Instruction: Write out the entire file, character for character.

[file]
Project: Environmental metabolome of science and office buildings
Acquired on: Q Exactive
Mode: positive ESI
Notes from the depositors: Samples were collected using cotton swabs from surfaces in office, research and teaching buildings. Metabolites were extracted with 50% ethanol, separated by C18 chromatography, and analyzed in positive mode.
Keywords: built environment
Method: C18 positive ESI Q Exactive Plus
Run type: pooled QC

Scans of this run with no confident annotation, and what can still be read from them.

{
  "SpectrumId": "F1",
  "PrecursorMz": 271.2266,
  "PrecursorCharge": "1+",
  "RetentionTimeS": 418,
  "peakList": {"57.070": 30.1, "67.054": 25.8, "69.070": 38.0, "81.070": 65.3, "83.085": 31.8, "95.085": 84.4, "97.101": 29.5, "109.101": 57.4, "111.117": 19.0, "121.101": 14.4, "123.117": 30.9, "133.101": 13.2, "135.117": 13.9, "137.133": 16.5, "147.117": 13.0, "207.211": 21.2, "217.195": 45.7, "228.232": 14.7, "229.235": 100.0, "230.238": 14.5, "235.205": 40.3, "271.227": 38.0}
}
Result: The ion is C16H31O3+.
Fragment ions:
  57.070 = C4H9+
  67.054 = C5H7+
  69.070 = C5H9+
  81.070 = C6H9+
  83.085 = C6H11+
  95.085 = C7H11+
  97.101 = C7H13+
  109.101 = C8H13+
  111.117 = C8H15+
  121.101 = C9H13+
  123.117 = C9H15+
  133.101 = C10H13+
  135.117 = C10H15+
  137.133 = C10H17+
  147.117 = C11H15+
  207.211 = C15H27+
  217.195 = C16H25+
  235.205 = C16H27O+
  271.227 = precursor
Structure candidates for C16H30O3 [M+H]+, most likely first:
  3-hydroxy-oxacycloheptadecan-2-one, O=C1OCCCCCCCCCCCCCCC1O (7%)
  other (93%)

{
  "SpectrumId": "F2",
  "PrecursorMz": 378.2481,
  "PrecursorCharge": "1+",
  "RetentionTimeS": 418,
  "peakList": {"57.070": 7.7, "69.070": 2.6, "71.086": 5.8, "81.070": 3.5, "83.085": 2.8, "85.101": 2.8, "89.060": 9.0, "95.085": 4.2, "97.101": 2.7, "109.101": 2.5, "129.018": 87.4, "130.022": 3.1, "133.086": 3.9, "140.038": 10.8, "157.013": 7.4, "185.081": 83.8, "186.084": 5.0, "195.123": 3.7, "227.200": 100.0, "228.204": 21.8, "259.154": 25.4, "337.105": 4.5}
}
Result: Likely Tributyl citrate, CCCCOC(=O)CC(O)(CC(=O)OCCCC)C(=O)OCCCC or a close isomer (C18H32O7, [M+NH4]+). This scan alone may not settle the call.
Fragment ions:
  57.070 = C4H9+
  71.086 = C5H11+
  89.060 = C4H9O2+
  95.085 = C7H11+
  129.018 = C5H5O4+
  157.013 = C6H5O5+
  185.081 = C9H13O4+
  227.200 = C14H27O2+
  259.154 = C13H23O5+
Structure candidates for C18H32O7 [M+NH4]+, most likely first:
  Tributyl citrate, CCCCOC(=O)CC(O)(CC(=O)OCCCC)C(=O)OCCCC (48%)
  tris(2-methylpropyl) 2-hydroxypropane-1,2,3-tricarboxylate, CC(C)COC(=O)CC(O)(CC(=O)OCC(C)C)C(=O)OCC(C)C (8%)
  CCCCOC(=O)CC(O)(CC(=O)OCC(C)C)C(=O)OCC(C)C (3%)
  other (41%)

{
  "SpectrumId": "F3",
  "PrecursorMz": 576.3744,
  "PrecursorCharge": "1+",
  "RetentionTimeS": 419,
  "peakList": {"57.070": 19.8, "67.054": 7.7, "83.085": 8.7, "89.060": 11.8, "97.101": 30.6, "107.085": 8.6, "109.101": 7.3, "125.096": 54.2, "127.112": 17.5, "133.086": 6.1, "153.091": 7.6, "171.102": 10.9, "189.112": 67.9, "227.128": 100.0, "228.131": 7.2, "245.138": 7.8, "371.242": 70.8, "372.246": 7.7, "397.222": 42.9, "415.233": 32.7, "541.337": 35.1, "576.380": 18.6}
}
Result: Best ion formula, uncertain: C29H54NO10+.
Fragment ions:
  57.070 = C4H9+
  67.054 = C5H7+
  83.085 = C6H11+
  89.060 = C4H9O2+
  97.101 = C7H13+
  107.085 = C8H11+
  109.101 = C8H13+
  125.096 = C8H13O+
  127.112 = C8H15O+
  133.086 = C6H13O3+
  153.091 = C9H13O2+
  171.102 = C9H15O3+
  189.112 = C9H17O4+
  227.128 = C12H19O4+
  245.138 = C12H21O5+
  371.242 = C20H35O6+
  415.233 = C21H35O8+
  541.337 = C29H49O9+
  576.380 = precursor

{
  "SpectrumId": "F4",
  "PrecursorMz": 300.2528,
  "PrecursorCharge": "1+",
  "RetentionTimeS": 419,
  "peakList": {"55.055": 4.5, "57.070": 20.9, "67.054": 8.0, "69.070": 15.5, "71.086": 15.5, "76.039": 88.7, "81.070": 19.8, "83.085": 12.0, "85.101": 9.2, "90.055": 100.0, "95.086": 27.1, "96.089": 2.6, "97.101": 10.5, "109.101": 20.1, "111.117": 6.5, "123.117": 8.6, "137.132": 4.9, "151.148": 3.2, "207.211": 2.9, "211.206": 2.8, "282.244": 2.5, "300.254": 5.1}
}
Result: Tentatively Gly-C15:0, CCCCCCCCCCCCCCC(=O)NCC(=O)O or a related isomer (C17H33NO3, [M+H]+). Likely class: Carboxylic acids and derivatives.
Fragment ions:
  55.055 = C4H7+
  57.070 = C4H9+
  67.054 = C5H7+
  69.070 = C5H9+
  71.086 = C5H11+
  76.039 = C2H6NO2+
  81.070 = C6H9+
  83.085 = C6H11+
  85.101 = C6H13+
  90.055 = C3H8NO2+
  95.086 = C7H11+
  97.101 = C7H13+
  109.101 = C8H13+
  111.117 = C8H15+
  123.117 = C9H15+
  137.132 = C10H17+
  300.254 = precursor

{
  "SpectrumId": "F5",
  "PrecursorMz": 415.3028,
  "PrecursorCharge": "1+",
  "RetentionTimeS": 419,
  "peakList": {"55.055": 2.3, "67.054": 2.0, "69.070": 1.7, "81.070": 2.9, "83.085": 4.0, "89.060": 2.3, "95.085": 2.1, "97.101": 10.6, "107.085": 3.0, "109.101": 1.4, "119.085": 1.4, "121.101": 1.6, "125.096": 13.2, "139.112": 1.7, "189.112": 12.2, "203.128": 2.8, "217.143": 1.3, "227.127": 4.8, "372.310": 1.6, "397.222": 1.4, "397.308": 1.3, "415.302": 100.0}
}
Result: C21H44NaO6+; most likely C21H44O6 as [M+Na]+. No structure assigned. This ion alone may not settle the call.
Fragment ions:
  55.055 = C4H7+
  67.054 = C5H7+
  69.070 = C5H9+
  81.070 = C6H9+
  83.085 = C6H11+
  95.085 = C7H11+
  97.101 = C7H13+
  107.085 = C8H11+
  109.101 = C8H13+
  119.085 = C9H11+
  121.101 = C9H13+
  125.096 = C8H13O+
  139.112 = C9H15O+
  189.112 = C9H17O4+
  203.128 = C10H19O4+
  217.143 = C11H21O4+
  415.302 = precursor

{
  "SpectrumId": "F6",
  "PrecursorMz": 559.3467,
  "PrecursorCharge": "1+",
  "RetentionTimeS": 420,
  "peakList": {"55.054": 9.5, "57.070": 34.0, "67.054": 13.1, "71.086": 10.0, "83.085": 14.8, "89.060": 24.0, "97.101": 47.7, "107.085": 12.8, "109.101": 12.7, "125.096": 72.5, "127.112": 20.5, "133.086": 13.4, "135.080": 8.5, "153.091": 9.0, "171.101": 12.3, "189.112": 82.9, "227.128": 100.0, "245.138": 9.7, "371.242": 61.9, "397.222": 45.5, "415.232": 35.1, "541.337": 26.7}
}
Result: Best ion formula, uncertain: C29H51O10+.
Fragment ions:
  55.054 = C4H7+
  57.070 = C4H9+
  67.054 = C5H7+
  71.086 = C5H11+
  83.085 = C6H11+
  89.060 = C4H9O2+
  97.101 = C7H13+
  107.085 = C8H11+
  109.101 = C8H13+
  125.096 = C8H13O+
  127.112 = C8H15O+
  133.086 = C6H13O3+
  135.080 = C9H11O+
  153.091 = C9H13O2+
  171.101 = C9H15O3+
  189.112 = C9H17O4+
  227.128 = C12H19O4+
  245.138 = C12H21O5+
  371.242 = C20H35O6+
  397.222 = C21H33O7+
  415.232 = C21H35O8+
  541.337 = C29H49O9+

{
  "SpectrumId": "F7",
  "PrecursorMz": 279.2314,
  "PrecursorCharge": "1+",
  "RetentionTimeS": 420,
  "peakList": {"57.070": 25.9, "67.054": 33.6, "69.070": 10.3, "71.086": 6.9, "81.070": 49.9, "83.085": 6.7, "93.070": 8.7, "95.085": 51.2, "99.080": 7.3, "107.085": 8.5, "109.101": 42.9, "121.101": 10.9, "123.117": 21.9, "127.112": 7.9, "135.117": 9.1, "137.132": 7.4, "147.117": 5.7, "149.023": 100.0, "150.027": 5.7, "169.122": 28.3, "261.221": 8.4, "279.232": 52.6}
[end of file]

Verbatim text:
Project: Environmental metabolome of science and office buildings
Acquired on: Q Exactive
Mode: positive ESI
Notes from the depositors: Samples were collected using cotton swabs from surfaces in office, research and teaching buildings. Metabolites were extracted with 50% ethanol, separated by C18 chromatography, and analyzed in positive mode.
Keywords: built environment
Method: C18 positive ESI Q Exactive Plus
Run type: pooled QC

Scans of this run with no confident annotation, and what can still be read from them.

{
  "SpectrumId": "F1",
  "PrecursorMz": 271.2266,
  "PrecursorCharge": "1+",
  "RetentionTimeS": 418,
  "peakList": {"57.070": 30.1, "67.054": 25.8, "69.070": 38.0, "81.070": 65.3, "83.085": 31.8, "95.085": 84.4, "97.101": 29.5, "109.101": 57.4, "111.117": 19.0, "121.101": 14.4, "123.117": 30.9, "133.101": 13.2, "135.117": 13.9, "137.133": 16.5, "147.117": 13.0, "207.211": 21.2, "217.195": 45.7, "228.232": 14.7, "229.235": 100.0, "230.238": 14.5, "235.205": 40.3, "271.227": 38.0}
}
Result: The ion is C16H31O3+.
Fragment ions:
  57.070 = C4H9+
  67.054 = C5H7+
  69.070 = C5H9+
  81.070 = C6H9+
  83.085 = C6H11+
  95.085 = C7H11+
  97.101 = C7H13+
  109.101 = C8H13+
  111.117 = C8H15+
  121.101 = C9H13+
  123.117 = C9H15+
  133.101 = C10H13+
  135.117 = C10H15+
  137.133 = C10H17+
  147.117 = C11H15+
  207.211 = C15H27+
  217.195 = C16H25+
  235.205 = C16H27O+
  271.227 = precursor
Structure candidates for C16H30O3 [M+H]+, most likely first:
  3-hydroxy-oxacycloheptadecan-2-one, O=C1OCCCCCCCCCCCCCCC1O (7%)
  other (93%)

{
  "SpectrumId": "F2",
  "PrecursorMz": 378.2481,
  "PrecursorCharge": "1+",
  "RetentionTimeS": 418,
  "peakList": {"57.070": 7.7, "69.070": 2.6, "71.086": 5.8, "81.070": 3.5, "83.085": 2.8, "85.101": 2.8, "89.060": 9.0, "95.085": 4.2, "97.101": 2.7, "109.101": 2.5, "129.018": 87.4, "130.022": 3.1, "133.086": 3.9, "140.038": 10.8, "157.013": 7.4, "185.081": 83.8, "186.084": 5.0, "195.123": 3.7, "227.200": 100.0, "228.204": 21.8, "259.154": 25.4, "337.105": 4.5}
}
Result: Likely Tributyl citrate, CCCCOC(=O)CC(O)(CC(=O)OCCCC)C(=O)OCCCC or a close isomer (C18H32O7, [M+NH4]+). This scan alone may not settle the call.
Fragment ions:
  57.070 = C4H9+
  71.086 = C5H11+
  89.060 = C4H9O2+
  95.085 = C7H11+
  129.018 = C5H5O4+
  157.013 = C6H5O5+
  185.081 = C9H13O4+
  227.200 = C14H27O2+
  259.154 = C13H23O5+
Structure candidates for C18H32O7 [M+NH4]+, most likely first:
  Tributyl citrate, CCCCOC(=O)CC(O)(CC(=O)OCCCC)C(=O)OCCCC (48%)
  tris(2-methylpropyl) 2-hydroxypropane-1,2,3-tricarboxylate, CC(C)COC(=O)CC(O)(CC(=O)OCC(C)C)C(=O)OCC(C)C (8%)
  CCCCOC(=O)CC(O)(CC(=O)OCC(C)C)C(=O)OCC(C)C (3%)
  other (41%)

{
  "SpectrumId": "F3",
  "PrecursorMz": 576.3744,
  "PrecursorCharge": "1+",
  "RetentionTimeS": 419,
  "peakList": {"57.070": 19.8, "67.054": 7.7, "83.085": 8.7, "89.060": 11.8, "97.101": 30.6, "107.085": 8.6, "109.101": 7.3, "125.096": 54.2, "127.112": 17.5, "133.086": 6.1, "153.091": 7.6, "171.102": 10.9, "189.112": 67.9, "227.128": 100.0, "228.131": 7.2, "245.138": 7.8, "371.242": 70.8, "372.246": 7.7, "397.222": 42.9, "415.233": 32.7, "541.337": 35.1, "576.380": 18.6}
}
Result: Best ion formula, uncertain: C29H54NO10+.
Fragment ions:
  57.070 = C4H9+
  67.054 = C5H7+
  83.085 = C6H11+
  89.060 = C4H9O2+
  97.101 = C7H13+
  107.085 = C8H11+
  109.101 = C8H13+
  125.096 = C8H13O+
  127.112 = C8H15O+
  133.086 = C6H13O3+
  153.091 = C9H13O2+
  171.102 = C9H15O3+
  189.112 = C9H17O4+
  227.128 = C12H19O4+
  245.138 = C12H21O5+
  371.242 = C20H35O6+
  415.233 = C21H35O8+
  541.337 = C29H49O9+
  576.380 = precursor

{
  "SpectrumId": "F4",
  "PrecursorMz": 300.2528,
  "PrecursorCharge": "1+",
  "RetentionTimeS": 419,
  "peakList": {"55.055": 4.5, "57.070": 20.9, "67.054": 8.0, "69.070": 15.5, "71.086": 15.5, "76.039": 88.7, "81.070": 19.8, "83.085": 12.0, "85.101": 9.2, "90.055": 100.0, "95.086": 27.1, "96.089": 2.6, "97.101": 10.5, "109.101": 20.1, "111.117": 6.5, "123.117": 8.6, "137.132": 4.9, "151.148": 3.2, "207.211": 2.9, "211.206": 2.8, "282.244": 2.5, "300.254": 5.1}
}
Result: Tentatively Gly-C15:0, CCCCCCCCCCCCCCC(=O)NCC(=O)O or a related isomer (C17H33NO3, [M+H]+). Likely class: Carboxylic acids and derivatives.
Fragment ions:
  55.055 = C4H7+
  57.070 = C4H9+
  67.054 = C5H7+
  69.070 = C5H9+
  71.086 = C5H11+
  76.039 = C2H6NO2+
  81.070 = C6H9+
  83.085 = C6H11+
  85.101 = C6H13+
  90.055 = C3H8NO2+
  95.086 = C7H11+
  97.101 = C7H13+
  109.101 = C8H13+
  111.117 = C8H15+
  123.117 = C9H15+
  137.132 = C10H17+
  300.254 = precursor

{
  "SpectrumId": "F5",
  "PrecursorMz": 415.3028,
  "PrecursorCharge": "1+",
  "RetentionTimeS": 419,
  "peakList": {"55.055": 2.3, "67.054": 2.0, "69.070": 1.7, "81.070": 2.9, "83.085": 4.0, "89.060": 2.3, "95.085": 2.1, "97.101": 10.6, "107.085": 3.0, "109.101": 1.4, "119.085": 1.4, "121.101": 1.6, "125.096": 13.2, "139.112": 1.7, "189.112": 12.2, "203.128": 2.8, "217.143": 1.3, "227.127": 4.8, "372.310": 1.6, "397.222": 1.4, "397.308": 1.3, "415.302": 100.0}
}
Result: C21H44NaO6+; most likely C21H44O6 as [M+Na]+. No structure assigned. This ion alone may not settle the call.
Fragment ions:
  55.055 = C4H7+
  67.054 = C5H7+
  69.070 = C5H9+
  81.070 = C6H9+
  83.085 = C6H11+
  95.085 = C7H11+
  97.101 = C7H13+
  107.085 = C8H11+
  109.101 = C8H13+
  119.085 = C9H11+
  121.101 = C9H13+
  125.096 = C8H13O+
  139.112 = C9H15O+
  189.112 = C9H17O4+
  203.128 = C10H19O4+
  217.143 = C11H21O4+
  415.302 = precursor

{
  "SpectrumId": "F6",
  "PrecursorMz": 559.3467,
  "PrecursorCharge": "1+",
  "RetentionTimeS": 420,
  "peakList": {"55.054": 9.5, "57.070": 34.0, "67.054": 13.1, "71.086": 10.0, "83.085": 14.8, "89.060": 24.0, "97.101": 47.7, "107.085": 12.8, "109.101": 12.7, "125.096": 72.5, "127.112": 20.5, "133.086": 13.4, "135.080": 8.5, "153.091": 9.0, "171.101": 12.3, "189.112": 82.9, "227.128": 100.0, "245.138": 9.7, "371.242": 61.9, "397.222": 45.5, "415.232": 35.1, "541.337": 26.7}
}
Result: Best ion formula, uncertain: C29H51O10+.
Fragment ions:
  55.054 = C4H7+
  57.070 = C4H9+
  67.054 = C5H7+
  71.086 = C5H11+
  83.085 = C6H11+
  89.060 = C4H9O2+
  97.101 = C7H13+
  107.085 = C8H11+
  109.101 = C8H13+
  125.096 = C8H13O+
  127.112 = C8H15O+
  133.086 = C6H13O3+
  135.080 = C9H11O+
  153.091 = C9H13O2+
  171.101 = C9H15O3+
  189.112 = C9H17O4+
  227.128 = C12H19O4+
  245.138 = C12H21O5+
  371.242 = C20H35O6+
  397.222 = C21H33O7+
  415.232 = C21H35O8+
  541.337 = C29H49O9+

{
  "SpectrumId": "F7",
  "PrecursorMz": 279.2314,
  "PrecursorCharge": "1+",
  "RetentionTimeS": 420,
  "peakList": {"57.070": 25.9, "67.054": 33.6, "69.070": 10.3, "71.086": 6.9, "81.070": 49.9, "83.085": 6.7, "93.070": 8.7, "95.085": 51.2, "99.080": 7.3, "107.085": 8.5, "109.101": 42.9, "121.101": 10.9, "123.117": 21.9, "127.112": 7.9, "135.117": 9.1, "137.132": 7.4, "147.117": 5.7, "149.023": 100.0, "150.027": 5.7, "169.122": 28.3, "261.221": 8.4, "279.232": 52.6}